1. Limited time only! Sign up for a free 30min personal tutor trial with Chegg Tutors
    Dismiss Notice
Dismiss Notice
Join Physics Forums Today!
The friendliest, high quality science and math community on the planet! Everyone who loves science is here!

Homework Help: Series Convergence/Divergence

  1. Sep 28, 2009 #1
    I have two questions one is just about part of the problem and the other one I want to make sure I am going in the right direction.

    The directions are "For each of the following series, determine whether it converges, converges absolutely, or diverges"

    1) [tex]\sum[/tex](n^n)/(n!n!)
    here I can use ratio test

    and here is my problem I know that we can write (n+1)! as (n+1)n! and (n+1)^n as n but then what is (n+1) and n^n.

    2) [tex]\sum[/tex](n^2+1)^(1/2)-1
    in order to figure out if it converges/diverges could I use the comparison test where:
    [(1+(1/n))^(1/2)-1] so 1^(1/2) is 1 hence in converges
    If this is not the way to do it am I at least using the correct test?

    Thank you in advance.
  2. jcsd
  3. Sep 29, 2009 #2


    User Avatar
    Homework Helper

    for the first one, cancel another (n+1), then you have

    [tex] \frac{a_{n+1}}{a_n} = \frac{(n+1)^{n-1}}{n^n} [/tex]
    now have a think about the terms you would get when you expand the top... consider a binomial expansion if you need it explicitly

    for the 2nd, not sure if i can read the term correctly, is it:
    [tex] \sum_n (n^2+1)^{1/2}-1 [/tex]
    if so, it looks pretty divergent...
    Last edited: Sep 29, 2009
  4. Sep 29, 2009 #3
    For 1), you got rid of the factorials, so now you can use the natural log. Using the limit L in the ratio test as nā†’āˆž, now try finding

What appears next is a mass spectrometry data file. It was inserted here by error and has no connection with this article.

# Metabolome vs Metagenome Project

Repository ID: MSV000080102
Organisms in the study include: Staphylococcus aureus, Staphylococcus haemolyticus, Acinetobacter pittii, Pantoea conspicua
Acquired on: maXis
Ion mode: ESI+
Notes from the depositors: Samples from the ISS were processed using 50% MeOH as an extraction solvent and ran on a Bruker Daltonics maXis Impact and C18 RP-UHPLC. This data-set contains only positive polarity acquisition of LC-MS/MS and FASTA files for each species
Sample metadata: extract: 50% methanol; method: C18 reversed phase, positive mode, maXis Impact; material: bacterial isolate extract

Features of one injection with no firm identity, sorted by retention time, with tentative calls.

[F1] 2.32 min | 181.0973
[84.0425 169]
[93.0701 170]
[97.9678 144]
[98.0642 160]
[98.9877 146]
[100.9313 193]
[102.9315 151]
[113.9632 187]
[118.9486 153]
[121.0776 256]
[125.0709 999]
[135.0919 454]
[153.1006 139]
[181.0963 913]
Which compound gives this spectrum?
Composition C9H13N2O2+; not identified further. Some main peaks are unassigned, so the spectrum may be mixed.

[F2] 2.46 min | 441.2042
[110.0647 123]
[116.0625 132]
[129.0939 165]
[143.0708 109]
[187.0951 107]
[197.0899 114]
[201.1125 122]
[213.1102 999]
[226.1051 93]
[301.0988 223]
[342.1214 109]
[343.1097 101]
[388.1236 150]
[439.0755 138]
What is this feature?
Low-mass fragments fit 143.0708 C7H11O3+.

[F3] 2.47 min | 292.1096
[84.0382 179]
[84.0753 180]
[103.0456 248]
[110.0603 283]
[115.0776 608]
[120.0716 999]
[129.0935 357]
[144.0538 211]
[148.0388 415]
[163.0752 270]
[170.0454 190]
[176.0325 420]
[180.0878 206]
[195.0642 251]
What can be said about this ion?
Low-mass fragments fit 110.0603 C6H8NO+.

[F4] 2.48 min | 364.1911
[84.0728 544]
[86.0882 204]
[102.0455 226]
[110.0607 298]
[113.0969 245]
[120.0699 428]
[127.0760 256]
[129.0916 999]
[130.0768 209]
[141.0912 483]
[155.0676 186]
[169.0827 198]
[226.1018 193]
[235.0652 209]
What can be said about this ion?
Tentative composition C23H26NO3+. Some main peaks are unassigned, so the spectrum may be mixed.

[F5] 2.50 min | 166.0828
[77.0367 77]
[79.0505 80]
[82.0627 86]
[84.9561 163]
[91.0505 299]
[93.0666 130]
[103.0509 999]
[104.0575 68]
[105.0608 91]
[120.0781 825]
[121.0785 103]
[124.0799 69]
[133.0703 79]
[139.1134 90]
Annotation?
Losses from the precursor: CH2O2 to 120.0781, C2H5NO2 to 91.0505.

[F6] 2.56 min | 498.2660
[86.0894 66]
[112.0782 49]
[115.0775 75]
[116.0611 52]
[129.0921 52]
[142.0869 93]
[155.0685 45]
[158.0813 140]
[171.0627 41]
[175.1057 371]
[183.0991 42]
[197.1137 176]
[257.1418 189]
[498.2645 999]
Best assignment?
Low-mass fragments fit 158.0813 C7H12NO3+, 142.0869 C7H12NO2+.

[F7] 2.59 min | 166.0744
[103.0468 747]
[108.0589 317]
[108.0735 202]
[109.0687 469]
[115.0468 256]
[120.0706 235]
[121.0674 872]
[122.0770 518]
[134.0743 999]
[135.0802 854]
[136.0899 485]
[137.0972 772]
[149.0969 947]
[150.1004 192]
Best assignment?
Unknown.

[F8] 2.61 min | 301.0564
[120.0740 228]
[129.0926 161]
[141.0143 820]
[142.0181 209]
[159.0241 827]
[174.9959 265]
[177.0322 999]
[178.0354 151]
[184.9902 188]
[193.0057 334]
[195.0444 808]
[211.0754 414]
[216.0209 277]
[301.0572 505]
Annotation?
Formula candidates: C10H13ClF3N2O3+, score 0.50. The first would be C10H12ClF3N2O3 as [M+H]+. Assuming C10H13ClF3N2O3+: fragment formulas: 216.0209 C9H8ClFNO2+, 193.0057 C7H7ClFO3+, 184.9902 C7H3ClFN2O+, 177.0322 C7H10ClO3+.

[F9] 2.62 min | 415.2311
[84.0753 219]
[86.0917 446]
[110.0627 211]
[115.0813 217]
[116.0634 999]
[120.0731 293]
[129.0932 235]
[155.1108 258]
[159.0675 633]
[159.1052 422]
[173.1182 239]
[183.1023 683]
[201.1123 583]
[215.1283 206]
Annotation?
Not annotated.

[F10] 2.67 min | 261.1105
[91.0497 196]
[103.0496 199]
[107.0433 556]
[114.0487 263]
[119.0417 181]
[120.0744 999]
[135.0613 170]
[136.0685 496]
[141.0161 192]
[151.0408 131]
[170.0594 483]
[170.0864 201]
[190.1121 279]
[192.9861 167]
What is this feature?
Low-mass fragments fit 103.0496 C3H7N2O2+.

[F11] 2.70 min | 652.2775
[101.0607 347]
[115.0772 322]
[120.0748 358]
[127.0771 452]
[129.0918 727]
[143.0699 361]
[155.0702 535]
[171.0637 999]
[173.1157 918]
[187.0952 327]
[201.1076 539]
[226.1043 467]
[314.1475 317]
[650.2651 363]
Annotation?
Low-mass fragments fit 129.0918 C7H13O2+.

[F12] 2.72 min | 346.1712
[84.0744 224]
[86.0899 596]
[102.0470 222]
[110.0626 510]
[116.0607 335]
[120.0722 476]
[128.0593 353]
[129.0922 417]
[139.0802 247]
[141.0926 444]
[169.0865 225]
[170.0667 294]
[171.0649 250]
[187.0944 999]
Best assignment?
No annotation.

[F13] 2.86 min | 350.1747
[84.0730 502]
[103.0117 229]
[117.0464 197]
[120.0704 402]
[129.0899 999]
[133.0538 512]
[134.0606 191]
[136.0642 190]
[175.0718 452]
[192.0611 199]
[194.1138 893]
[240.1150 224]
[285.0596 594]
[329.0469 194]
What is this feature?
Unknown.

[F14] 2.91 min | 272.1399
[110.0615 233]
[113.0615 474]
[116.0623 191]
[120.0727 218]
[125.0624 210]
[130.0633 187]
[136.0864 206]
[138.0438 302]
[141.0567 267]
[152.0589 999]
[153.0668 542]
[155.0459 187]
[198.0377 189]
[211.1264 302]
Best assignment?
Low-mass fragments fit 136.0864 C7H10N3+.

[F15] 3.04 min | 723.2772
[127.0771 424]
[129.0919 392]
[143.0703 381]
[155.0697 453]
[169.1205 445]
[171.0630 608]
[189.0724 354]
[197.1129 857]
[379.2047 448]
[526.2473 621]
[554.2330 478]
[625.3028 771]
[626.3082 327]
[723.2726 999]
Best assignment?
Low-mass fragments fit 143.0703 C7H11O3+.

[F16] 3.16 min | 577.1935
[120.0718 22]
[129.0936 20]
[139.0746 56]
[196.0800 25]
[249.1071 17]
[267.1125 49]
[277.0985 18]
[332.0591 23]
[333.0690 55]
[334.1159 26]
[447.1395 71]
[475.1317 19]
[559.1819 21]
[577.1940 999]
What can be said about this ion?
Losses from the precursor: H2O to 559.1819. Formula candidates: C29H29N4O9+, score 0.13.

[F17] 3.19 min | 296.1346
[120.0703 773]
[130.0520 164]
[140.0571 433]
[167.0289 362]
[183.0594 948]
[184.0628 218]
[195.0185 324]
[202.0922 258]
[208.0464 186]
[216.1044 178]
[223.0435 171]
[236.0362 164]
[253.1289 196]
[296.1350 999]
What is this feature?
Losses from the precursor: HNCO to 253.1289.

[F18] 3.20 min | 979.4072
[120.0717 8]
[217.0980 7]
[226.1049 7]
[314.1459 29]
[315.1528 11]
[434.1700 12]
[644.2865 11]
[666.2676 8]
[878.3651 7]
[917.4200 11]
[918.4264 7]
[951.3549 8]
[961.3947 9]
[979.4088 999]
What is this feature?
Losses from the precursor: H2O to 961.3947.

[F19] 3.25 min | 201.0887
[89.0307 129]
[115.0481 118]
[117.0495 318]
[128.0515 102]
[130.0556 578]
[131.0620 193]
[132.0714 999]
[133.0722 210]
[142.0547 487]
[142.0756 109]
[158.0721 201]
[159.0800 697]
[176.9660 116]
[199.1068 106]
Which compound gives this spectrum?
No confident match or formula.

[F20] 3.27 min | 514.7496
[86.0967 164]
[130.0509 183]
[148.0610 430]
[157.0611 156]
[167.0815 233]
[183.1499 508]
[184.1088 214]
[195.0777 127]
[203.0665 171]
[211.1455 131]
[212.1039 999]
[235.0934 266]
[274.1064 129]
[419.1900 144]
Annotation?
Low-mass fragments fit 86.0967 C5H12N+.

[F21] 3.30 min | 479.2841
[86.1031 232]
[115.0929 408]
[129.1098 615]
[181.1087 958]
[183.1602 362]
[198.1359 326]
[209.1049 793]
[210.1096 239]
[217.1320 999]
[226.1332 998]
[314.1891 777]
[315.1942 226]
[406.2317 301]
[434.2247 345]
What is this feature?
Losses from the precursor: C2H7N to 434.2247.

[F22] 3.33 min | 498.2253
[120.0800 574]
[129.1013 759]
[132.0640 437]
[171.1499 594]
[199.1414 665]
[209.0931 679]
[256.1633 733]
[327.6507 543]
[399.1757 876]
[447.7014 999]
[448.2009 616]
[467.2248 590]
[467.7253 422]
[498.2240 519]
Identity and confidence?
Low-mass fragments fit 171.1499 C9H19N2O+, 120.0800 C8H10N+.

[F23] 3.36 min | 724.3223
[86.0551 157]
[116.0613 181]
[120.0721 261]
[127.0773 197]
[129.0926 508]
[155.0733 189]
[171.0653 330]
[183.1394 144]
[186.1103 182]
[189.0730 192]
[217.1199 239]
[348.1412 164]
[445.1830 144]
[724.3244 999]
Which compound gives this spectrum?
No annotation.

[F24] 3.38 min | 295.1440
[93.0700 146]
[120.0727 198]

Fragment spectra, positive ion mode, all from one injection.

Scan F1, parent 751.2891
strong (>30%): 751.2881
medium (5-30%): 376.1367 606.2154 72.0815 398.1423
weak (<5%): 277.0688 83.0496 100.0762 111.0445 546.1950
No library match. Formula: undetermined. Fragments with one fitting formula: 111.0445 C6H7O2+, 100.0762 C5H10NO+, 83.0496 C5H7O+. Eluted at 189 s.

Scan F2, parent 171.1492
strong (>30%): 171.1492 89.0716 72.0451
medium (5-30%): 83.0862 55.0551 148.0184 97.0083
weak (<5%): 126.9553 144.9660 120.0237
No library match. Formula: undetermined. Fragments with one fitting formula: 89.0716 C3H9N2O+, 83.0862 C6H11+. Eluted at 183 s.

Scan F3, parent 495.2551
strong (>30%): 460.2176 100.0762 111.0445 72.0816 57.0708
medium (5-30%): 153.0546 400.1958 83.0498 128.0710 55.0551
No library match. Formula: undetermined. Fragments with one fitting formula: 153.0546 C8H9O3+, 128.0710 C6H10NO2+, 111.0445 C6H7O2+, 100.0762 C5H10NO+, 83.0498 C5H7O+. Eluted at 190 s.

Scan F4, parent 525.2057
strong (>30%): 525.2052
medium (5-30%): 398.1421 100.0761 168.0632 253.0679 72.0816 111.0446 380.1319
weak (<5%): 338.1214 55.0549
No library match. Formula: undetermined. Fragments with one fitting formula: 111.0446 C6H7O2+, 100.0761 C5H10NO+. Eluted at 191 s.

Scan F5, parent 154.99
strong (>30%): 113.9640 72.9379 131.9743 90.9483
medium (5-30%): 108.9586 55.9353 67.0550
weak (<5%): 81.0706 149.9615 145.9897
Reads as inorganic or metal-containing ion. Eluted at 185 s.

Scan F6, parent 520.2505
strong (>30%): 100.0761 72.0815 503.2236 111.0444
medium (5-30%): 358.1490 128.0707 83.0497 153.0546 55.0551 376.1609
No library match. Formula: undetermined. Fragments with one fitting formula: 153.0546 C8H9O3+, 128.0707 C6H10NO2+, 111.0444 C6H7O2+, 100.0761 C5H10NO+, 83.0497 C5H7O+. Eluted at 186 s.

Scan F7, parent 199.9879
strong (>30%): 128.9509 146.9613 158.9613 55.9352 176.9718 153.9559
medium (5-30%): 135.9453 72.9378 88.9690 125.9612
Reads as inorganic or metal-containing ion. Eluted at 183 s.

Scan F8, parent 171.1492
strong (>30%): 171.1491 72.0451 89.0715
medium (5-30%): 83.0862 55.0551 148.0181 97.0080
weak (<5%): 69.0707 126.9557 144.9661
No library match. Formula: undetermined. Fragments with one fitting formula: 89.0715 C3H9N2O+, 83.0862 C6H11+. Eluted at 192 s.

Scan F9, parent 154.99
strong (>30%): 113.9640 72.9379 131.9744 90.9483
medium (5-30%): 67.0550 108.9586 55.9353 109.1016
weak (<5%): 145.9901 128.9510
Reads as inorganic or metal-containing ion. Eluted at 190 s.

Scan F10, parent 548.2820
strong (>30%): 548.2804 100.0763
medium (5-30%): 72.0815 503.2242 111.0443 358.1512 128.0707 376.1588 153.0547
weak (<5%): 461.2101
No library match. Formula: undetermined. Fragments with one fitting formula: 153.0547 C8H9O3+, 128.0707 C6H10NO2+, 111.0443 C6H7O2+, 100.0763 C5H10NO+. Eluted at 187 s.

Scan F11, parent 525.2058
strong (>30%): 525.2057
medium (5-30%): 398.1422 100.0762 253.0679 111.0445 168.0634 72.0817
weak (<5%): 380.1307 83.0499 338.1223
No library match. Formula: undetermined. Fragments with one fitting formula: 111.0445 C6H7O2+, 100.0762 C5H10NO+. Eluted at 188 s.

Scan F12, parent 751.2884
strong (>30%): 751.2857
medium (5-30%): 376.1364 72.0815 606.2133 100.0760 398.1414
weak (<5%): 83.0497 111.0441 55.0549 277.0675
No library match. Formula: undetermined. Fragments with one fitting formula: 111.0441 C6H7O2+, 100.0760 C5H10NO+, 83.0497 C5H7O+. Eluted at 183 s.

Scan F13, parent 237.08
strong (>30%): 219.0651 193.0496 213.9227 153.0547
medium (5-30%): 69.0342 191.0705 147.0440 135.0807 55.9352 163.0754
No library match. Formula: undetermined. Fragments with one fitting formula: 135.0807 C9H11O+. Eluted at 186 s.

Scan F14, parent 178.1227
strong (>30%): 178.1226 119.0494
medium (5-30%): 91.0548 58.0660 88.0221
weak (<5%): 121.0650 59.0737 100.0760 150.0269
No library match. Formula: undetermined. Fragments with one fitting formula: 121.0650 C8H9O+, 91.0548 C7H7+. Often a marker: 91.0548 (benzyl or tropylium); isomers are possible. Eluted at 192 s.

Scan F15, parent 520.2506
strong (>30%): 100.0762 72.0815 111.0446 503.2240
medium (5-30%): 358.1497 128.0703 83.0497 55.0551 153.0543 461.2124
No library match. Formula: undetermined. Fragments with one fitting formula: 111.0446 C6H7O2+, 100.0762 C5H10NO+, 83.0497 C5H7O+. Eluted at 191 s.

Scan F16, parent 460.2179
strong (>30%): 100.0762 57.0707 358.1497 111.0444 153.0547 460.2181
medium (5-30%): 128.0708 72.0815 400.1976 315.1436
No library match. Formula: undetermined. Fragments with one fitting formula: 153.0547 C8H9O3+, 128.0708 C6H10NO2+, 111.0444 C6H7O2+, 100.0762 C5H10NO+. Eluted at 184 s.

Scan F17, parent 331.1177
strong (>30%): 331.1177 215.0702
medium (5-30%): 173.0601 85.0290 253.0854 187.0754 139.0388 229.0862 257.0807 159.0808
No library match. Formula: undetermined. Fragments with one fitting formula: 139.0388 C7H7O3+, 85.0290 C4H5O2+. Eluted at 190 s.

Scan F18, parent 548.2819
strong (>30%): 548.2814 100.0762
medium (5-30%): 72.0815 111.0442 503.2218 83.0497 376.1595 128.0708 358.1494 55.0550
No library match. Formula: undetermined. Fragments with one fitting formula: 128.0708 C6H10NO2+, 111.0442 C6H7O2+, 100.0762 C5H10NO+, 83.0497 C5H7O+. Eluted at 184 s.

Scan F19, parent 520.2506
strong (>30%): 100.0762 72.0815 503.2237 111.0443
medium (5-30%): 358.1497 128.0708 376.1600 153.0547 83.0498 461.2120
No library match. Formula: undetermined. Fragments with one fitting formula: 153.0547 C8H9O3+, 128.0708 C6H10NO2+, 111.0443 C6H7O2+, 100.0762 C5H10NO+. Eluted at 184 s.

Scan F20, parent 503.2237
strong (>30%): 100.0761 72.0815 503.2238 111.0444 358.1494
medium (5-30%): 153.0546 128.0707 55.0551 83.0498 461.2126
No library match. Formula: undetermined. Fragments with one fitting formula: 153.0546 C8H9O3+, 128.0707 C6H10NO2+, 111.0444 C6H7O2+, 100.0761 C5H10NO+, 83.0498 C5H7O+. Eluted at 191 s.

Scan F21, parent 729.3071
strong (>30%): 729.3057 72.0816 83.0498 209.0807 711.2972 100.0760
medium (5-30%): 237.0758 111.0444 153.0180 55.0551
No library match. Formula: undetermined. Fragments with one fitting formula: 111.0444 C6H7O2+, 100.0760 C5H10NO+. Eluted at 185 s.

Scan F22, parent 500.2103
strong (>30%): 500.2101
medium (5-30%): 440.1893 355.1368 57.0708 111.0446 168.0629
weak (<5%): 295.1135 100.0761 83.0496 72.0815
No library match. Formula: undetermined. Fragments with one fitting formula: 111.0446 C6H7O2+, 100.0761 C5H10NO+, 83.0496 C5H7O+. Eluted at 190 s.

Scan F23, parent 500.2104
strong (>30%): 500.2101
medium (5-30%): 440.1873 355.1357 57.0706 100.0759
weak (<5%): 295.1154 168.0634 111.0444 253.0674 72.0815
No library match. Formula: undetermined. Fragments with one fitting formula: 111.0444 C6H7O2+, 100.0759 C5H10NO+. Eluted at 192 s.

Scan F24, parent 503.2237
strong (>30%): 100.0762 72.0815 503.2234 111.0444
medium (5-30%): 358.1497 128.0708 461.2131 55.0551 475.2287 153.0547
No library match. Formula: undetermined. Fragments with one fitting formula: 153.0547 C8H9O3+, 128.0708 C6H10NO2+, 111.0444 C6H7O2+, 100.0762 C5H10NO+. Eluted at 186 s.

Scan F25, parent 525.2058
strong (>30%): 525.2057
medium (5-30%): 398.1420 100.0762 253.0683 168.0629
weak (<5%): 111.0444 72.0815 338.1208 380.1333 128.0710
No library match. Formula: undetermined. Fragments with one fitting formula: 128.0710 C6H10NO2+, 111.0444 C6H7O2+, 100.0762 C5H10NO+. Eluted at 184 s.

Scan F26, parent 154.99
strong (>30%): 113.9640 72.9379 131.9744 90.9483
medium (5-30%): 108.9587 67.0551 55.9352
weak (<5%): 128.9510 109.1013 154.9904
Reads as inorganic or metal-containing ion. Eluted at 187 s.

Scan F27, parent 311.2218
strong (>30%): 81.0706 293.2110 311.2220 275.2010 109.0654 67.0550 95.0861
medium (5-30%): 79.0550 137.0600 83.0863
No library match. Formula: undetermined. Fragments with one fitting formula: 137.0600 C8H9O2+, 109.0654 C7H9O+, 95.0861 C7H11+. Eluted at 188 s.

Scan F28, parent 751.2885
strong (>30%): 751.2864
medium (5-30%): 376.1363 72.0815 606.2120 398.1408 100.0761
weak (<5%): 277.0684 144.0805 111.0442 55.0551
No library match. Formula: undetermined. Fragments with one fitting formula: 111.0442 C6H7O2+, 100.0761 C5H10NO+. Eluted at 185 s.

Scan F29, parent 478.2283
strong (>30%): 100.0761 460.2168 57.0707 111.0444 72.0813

[tex]\lim_{n\rightarrow\infty} e^{\ln(L)}[/tex]

    Find the limit of ln(L) first and then e to that limit.
  5. Sep 29, 2009 #4
    For the first one, we have not used binomial expansion in order to find limits of series, so I don't think that the teacher expects it. However, I wanted to make some thing clear:
    if (n+1)^n/[(n+1)n^n] goes to [(n+1)^(n-1)]/(n^n) it seems that it jumps around a little but it is approaching 0. But that is just trying a few numbers, is there any other way to see it without using the bionmial expansion?

    For the second my question is if I am using the right test, I'm guessing the point of this exercise was to see if we can apply the tests in the right way. If I did everything correctly then could you clarify how using ln(L) would be helpful?

    Thank you guys for such a quick response.
  6. Sep 29, 2009 #5
    Yes; try what I suggested. :wink: Did you understand what I wrote?
  7. Sep 29, 2009 #6
    I understand it...to some extent. I am not sure why would I should use natural log, am I forgetting something from calculus classes?

    Also am I right about the (n^2+1)^(1/2)-1
  8. Sep 29, 2009 #7
    It's pretty hard to deal with this limit as it is
    [tex]\lim_{n\rightarrow\infty} \frac{(n+1)^{n-1}}{n^n}[/tex]

    Rewriting it like this makes it easier to work with since ln lets you break up those exponents
    [tex]e^{\ln\left(\lim_{n\rightarrow\infty} \frac{(n+1)^{n-1}}{n^n}\right)}[/tex]

    For 2), did lanedance write it correctly? We're not too sure how it's written.
    Last edited: Sep 29, 2009
  9. Sep 29, 2009 #8
    Yes lanedance got it right, right now I'm working on a problem for my abstract algebra class, after that I will try to use your method for the first problem.